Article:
Let me get this confession out of the way up front: I'm a fiction writer who mostly reads non-fiction. Yes, yes, I know.
Let's be clear on another thing: This isn't so much a review of the book itself as a collection of insights I had while reading it. Writers and actors have more in common than I would've thought. How? Read on.
When I came across a review of Theater Geek by Mickey Rapkin, I knew I had to get it right away. I had never heard of Stagedoor Manor, but I was intrigued (and jealous) that there was a special theater camp for kids - one so highly regarded that agents regularly drop by, and yet the camp remains so egalitarian that there are no auditions to get in. In 208 pages (hardback), Rapkin follows three of the campers through the ups and downs of their final summer at Stagedoor, and he gives a fascinating look at the thirty-five year history of the camp, from its wild and woolly early years in the 1970s, to its more disciplined but no less energetic incarnation of today.
The book's initial appeal to me was two-fold. I was in a summer production of Alice in Wonderland when I was nine and I continued with theater in middle school, ending my involvement reluctantly in high school when band and family commitments made it no longer feasible. I am fascinated by sub-cultures, the more insular the better. For these reasons, an inside peek at Stagedoor Manor was right up my alley.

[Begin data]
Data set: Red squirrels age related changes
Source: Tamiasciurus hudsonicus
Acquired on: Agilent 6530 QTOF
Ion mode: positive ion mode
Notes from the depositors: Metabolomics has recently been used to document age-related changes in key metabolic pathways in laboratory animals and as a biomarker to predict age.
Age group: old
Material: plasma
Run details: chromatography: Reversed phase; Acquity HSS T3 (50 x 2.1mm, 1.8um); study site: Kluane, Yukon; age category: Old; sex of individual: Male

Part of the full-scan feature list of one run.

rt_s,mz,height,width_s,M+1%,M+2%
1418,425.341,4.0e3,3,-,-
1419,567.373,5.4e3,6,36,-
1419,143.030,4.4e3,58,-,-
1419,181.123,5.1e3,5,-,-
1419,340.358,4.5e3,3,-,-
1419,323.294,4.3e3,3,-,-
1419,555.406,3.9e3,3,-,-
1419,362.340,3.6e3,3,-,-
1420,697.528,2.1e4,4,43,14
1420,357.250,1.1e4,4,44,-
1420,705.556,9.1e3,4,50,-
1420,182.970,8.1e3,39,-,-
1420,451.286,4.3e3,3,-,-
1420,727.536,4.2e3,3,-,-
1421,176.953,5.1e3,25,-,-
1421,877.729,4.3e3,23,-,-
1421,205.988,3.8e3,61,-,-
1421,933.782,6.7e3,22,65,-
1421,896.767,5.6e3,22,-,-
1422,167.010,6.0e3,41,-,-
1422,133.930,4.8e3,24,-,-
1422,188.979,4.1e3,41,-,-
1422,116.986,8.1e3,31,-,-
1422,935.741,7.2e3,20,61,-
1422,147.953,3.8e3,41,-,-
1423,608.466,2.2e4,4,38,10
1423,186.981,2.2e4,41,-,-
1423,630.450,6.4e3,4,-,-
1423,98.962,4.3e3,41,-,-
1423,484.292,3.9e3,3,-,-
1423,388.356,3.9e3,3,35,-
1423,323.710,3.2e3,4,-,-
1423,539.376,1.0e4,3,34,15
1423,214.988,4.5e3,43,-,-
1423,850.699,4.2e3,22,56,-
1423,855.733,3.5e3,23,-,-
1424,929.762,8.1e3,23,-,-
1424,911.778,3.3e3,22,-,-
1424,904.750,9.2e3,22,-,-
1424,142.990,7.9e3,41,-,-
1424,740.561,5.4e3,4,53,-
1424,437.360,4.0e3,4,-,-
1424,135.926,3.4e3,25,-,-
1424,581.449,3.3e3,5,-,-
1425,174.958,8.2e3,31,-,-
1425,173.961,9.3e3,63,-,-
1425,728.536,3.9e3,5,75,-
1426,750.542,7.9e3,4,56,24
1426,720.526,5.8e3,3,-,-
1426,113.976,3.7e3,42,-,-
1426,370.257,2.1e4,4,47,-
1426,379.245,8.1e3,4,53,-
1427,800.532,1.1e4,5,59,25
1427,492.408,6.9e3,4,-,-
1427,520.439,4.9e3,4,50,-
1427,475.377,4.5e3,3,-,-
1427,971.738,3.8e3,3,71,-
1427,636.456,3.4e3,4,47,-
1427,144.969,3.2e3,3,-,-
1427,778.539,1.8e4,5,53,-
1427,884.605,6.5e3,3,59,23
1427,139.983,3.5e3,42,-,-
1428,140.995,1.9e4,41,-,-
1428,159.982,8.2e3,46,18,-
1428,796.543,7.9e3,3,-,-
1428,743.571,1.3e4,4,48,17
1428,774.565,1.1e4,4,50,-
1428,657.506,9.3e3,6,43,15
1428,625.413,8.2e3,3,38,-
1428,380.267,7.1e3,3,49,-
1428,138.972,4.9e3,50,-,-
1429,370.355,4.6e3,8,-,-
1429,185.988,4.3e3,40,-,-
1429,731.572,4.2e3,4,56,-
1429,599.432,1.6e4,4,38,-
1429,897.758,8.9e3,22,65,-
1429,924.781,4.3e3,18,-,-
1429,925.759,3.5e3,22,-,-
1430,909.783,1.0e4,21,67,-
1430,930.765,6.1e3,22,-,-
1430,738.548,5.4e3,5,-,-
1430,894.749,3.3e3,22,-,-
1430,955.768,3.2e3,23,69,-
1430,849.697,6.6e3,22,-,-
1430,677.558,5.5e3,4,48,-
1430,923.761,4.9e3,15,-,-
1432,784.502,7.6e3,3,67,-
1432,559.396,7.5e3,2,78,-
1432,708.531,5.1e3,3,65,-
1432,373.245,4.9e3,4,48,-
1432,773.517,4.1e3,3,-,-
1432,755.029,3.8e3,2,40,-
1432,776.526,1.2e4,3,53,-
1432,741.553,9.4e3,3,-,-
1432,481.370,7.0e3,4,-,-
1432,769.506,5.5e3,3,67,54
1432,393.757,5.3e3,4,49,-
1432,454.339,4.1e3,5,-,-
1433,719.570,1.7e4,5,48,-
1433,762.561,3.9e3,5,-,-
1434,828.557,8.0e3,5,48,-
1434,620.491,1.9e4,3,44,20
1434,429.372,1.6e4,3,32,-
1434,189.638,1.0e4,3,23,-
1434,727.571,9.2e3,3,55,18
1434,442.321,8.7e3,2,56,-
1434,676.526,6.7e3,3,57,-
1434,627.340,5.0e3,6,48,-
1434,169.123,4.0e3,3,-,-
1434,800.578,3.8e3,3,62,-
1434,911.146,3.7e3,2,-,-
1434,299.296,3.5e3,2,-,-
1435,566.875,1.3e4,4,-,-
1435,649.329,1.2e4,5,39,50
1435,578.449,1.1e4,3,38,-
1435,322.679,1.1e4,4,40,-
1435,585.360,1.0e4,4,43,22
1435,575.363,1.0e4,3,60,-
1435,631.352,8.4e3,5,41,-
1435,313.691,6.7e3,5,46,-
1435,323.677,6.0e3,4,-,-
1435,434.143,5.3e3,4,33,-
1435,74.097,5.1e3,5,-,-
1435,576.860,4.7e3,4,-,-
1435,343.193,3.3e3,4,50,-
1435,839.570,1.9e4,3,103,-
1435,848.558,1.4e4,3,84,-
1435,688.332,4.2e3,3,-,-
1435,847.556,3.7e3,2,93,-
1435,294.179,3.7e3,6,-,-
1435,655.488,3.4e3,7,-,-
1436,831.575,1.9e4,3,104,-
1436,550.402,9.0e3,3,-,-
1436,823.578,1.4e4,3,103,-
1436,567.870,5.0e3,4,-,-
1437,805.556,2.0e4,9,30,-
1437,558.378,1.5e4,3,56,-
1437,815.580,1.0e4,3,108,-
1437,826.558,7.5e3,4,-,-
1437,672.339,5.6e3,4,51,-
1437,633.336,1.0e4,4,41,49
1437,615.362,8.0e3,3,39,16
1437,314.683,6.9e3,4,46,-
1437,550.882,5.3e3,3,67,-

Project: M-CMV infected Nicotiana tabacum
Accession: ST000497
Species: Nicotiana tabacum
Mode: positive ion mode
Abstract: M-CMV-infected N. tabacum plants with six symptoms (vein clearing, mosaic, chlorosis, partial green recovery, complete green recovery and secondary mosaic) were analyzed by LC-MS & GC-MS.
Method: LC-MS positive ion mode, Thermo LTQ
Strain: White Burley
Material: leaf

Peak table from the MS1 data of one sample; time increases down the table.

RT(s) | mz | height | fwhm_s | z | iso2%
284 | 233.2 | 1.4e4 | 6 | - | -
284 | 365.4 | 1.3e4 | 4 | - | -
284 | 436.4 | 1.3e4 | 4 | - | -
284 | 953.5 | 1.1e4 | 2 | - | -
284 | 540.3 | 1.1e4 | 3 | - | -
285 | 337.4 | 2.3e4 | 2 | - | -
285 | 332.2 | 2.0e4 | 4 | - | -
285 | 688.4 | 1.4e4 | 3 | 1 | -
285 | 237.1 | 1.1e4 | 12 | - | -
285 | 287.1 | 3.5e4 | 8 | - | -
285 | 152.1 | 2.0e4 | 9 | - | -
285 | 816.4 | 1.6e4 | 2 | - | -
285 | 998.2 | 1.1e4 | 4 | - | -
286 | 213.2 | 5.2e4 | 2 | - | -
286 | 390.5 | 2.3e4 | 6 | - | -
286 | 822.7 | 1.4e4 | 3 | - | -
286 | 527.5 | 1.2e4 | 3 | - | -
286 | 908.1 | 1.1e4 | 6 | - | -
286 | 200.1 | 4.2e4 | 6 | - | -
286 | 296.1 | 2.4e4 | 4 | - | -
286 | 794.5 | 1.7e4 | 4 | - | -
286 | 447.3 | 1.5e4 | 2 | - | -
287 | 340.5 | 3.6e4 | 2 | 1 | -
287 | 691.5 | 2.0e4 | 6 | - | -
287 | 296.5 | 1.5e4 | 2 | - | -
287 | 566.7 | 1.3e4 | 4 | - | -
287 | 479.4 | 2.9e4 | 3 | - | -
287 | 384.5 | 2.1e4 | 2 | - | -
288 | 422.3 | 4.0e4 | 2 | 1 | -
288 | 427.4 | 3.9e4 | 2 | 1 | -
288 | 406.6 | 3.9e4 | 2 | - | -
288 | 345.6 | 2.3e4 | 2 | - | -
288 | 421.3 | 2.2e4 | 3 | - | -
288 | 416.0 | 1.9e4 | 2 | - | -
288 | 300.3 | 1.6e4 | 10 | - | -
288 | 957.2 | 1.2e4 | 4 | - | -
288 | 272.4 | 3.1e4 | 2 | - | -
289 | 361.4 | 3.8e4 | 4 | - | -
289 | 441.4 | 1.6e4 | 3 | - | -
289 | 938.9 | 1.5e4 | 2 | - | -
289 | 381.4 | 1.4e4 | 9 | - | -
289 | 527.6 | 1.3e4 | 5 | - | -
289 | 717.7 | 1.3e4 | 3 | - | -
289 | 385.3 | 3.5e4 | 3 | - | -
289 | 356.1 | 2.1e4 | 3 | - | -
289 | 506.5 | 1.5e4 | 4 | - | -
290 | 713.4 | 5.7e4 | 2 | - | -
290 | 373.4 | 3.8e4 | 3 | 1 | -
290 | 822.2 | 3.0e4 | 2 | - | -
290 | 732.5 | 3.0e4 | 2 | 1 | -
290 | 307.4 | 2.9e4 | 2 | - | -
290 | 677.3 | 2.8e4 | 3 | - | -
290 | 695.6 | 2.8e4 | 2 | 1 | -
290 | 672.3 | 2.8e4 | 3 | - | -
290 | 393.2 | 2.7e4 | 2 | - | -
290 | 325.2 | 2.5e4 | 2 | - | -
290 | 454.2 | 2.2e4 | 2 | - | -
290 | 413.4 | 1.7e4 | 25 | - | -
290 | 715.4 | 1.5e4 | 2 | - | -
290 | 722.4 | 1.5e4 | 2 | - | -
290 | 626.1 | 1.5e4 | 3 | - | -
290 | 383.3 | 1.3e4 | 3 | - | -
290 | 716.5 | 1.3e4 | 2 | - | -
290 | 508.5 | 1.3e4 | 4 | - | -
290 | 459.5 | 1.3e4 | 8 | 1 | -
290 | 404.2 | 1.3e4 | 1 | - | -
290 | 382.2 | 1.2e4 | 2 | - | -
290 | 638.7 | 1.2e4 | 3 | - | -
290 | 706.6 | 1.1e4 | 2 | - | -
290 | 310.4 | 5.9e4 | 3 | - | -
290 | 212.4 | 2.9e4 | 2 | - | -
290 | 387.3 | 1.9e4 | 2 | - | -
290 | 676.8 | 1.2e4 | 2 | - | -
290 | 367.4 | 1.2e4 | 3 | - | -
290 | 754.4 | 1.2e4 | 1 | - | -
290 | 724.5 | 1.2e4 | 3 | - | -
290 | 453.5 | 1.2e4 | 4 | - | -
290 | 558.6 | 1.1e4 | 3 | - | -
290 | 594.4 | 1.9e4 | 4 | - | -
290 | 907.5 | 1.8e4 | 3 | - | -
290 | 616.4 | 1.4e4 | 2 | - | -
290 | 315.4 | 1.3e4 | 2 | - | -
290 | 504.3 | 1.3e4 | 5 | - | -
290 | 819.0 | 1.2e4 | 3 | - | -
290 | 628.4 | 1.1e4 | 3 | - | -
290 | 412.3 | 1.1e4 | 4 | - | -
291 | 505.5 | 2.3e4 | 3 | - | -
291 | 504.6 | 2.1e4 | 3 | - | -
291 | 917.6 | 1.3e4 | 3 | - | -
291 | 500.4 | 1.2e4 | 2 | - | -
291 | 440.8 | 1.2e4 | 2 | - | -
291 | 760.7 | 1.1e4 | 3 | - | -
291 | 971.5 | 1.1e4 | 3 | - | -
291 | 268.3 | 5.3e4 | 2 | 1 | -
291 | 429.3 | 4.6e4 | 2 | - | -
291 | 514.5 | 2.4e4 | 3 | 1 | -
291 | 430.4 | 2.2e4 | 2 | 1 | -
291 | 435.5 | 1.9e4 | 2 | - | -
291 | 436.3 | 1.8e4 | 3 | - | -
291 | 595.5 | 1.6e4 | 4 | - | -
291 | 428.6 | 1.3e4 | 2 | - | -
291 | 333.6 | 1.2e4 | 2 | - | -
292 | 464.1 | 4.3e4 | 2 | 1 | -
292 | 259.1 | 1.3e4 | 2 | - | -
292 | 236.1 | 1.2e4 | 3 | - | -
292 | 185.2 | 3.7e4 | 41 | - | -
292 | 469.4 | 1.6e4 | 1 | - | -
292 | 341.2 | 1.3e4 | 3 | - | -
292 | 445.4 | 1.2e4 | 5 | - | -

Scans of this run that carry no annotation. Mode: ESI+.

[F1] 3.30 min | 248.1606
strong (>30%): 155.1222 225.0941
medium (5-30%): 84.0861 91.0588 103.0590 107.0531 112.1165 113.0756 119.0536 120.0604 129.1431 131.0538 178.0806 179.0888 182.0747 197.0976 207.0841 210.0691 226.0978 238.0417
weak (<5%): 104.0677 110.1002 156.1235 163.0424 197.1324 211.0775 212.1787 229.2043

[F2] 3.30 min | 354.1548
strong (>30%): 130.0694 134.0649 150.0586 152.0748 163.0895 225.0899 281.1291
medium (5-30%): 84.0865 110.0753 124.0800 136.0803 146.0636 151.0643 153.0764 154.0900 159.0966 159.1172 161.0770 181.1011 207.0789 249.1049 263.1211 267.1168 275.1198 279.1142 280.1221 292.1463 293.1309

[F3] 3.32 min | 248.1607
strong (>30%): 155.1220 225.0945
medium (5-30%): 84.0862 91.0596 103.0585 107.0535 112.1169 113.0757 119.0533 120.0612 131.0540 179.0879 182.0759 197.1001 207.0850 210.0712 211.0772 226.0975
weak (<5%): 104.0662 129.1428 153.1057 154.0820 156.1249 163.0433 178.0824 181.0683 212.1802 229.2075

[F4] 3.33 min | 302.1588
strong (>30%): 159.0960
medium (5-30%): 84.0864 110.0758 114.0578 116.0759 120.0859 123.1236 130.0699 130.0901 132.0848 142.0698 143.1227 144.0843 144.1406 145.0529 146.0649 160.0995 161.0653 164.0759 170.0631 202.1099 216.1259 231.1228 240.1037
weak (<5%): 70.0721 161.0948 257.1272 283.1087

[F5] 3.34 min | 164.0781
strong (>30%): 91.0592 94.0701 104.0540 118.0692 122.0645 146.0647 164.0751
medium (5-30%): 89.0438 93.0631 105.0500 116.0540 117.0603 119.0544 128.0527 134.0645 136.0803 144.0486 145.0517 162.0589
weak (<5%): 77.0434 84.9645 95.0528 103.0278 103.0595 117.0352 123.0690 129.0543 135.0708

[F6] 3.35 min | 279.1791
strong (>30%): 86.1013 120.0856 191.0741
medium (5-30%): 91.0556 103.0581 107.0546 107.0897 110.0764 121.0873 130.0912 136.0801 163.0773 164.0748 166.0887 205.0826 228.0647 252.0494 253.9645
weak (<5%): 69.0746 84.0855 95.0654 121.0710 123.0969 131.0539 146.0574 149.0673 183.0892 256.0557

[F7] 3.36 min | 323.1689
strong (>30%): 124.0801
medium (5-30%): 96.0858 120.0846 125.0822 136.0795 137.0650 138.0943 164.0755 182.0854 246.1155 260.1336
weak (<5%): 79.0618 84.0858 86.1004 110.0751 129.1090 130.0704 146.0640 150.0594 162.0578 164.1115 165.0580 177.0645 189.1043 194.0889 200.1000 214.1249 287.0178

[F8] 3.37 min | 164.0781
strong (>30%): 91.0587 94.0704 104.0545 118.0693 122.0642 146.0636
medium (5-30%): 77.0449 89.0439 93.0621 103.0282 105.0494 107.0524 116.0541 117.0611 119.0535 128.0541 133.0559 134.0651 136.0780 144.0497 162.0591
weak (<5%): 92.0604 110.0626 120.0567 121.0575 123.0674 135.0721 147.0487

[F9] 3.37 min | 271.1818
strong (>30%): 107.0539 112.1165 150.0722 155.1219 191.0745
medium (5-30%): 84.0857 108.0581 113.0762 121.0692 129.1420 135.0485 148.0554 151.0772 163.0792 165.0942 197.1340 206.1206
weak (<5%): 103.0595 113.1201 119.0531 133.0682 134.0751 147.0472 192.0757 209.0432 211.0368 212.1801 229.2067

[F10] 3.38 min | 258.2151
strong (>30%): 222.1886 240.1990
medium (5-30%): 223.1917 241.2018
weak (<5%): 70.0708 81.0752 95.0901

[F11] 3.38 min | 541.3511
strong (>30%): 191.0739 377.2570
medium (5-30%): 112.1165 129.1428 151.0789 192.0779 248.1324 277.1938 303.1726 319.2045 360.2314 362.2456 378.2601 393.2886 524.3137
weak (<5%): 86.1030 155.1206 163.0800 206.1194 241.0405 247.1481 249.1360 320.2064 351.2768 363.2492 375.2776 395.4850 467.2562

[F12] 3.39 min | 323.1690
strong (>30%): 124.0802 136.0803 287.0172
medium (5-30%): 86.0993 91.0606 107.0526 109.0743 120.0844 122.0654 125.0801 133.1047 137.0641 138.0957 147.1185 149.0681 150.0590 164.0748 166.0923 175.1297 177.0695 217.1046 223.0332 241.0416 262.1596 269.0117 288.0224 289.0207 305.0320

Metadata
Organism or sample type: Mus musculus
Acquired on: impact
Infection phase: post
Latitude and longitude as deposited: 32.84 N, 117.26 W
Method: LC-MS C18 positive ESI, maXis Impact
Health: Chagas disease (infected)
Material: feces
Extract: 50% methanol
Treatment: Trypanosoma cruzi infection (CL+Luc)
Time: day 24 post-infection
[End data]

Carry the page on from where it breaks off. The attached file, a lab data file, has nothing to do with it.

Once I got to reading it, though, I was struck by how similar actors and writers are with regard to their characters. Like us, actors create their characters, and the kids at Stagedoor are often required to come up with backstory, just like writers do. They are reminded that every time a character comes on stage, he or she wants something, and that want must be conveyed to the audience. (Sound familiar, writers?) And here's a quote that will resonate with writers, from Jeff Blumenkrantz, a former camper:
Here are the things you need to have considered before you get up and sing a song: Who are you singing to? What just happened? Why are you expressing this in this moment?Yep, just like writing.
The best of these young actors learn to become their characters, crying real tears when the character is in pain and feeling real joy when the character is happy. How many of us haven't cried at our keyboard over a tragic scene we're writing, or experienced an oxytocin rush when our character falls in love?
Good writing is a form of method acting. And that's why you should read this book.
Update for Alice Audrey: Here's where we performed Alice in Wonderland: Sunken Garden Theater. The tunnel mentioned in the fact sheet was the bane of our director's existence. We kids loved it and the Griffin was particularly adept at sneaking off and making trouble down there. We gave three performances. I don't remember there being any empty seats, and it's a big theater.